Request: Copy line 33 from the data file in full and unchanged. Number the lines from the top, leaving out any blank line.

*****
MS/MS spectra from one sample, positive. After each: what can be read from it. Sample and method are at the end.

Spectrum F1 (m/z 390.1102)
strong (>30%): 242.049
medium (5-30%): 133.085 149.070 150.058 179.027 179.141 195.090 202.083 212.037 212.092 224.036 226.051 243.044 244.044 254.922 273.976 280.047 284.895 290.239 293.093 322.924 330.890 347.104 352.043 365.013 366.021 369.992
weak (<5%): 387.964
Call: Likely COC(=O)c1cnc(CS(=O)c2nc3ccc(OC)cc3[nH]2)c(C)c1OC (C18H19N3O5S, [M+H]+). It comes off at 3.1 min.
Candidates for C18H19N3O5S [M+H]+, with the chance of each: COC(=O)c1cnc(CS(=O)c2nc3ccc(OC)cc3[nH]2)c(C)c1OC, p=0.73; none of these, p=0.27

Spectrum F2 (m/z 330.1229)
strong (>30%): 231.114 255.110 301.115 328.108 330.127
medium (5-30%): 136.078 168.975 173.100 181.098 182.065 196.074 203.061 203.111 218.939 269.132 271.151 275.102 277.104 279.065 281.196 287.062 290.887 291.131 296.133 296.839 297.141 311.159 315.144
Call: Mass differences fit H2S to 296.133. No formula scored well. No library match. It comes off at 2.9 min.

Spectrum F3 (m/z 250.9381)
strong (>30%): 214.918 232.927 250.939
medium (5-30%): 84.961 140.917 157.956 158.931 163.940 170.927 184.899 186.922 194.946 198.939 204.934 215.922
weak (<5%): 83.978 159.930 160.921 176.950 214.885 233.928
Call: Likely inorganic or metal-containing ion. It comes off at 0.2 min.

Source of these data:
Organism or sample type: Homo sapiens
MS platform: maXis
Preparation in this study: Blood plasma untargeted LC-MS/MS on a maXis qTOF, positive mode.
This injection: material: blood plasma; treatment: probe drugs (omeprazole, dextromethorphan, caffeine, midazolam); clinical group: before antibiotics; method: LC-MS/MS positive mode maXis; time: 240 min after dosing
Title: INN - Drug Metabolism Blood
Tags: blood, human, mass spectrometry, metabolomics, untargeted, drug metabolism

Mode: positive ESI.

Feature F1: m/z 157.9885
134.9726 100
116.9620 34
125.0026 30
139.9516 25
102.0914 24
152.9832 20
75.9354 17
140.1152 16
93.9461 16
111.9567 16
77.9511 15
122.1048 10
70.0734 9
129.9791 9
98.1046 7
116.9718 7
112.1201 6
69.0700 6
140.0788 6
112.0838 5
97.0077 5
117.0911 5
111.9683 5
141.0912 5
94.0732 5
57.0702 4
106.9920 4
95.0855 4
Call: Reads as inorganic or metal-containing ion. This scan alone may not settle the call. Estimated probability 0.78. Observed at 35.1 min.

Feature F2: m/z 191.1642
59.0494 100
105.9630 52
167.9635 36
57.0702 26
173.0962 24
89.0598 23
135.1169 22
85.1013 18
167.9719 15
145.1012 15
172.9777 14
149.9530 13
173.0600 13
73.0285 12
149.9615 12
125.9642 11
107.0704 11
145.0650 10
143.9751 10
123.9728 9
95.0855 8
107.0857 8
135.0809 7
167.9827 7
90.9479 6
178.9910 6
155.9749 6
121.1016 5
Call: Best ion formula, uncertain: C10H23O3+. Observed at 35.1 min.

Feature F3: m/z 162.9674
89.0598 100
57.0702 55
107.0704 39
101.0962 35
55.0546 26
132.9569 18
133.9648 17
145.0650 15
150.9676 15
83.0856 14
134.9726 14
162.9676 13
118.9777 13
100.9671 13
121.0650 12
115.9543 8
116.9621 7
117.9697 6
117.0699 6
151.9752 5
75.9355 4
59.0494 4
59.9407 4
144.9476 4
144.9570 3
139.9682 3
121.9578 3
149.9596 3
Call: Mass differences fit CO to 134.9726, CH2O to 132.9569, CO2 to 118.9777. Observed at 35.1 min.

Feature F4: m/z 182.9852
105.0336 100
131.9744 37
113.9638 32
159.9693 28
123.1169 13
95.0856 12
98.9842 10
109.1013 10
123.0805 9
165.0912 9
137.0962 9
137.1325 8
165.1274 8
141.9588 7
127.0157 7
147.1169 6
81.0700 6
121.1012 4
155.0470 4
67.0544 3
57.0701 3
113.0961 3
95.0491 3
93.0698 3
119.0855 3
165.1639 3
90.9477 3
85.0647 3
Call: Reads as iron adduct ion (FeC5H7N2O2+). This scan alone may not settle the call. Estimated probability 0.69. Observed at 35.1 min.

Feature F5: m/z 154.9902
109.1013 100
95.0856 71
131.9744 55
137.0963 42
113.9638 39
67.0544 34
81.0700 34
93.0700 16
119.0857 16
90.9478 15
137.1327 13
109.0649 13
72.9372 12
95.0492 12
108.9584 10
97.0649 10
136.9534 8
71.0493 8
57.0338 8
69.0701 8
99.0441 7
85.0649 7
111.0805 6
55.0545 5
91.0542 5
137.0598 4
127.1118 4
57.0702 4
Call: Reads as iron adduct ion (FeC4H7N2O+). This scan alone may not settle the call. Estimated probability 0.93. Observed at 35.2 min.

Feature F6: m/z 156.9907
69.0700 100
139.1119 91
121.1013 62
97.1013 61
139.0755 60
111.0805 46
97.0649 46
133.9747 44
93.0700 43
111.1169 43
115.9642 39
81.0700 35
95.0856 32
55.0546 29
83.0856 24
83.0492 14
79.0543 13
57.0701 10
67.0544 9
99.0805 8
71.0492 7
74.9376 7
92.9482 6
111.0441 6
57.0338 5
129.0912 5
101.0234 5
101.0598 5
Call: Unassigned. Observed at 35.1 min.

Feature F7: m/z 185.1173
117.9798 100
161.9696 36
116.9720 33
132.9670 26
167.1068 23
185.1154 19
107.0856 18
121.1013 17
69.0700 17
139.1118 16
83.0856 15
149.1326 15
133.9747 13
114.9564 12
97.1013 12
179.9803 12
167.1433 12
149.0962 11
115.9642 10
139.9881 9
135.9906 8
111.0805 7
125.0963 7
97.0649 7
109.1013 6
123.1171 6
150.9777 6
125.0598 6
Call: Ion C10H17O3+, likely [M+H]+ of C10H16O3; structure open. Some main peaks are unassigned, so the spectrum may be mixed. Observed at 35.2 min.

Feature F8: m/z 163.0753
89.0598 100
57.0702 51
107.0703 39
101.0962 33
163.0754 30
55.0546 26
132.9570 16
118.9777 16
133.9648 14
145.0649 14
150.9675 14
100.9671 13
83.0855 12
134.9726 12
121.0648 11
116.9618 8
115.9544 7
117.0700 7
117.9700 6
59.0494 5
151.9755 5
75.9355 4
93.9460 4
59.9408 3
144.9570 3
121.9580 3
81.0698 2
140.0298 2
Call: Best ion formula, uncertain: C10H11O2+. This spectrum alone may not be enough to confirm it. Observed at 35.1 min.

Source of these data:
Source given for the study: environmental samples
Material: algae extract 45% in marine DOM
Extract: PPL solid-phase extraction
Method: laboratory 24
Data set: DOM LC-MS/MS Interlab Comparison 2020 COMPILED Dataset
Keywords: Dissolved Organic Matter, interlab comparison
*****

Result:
140.1152 16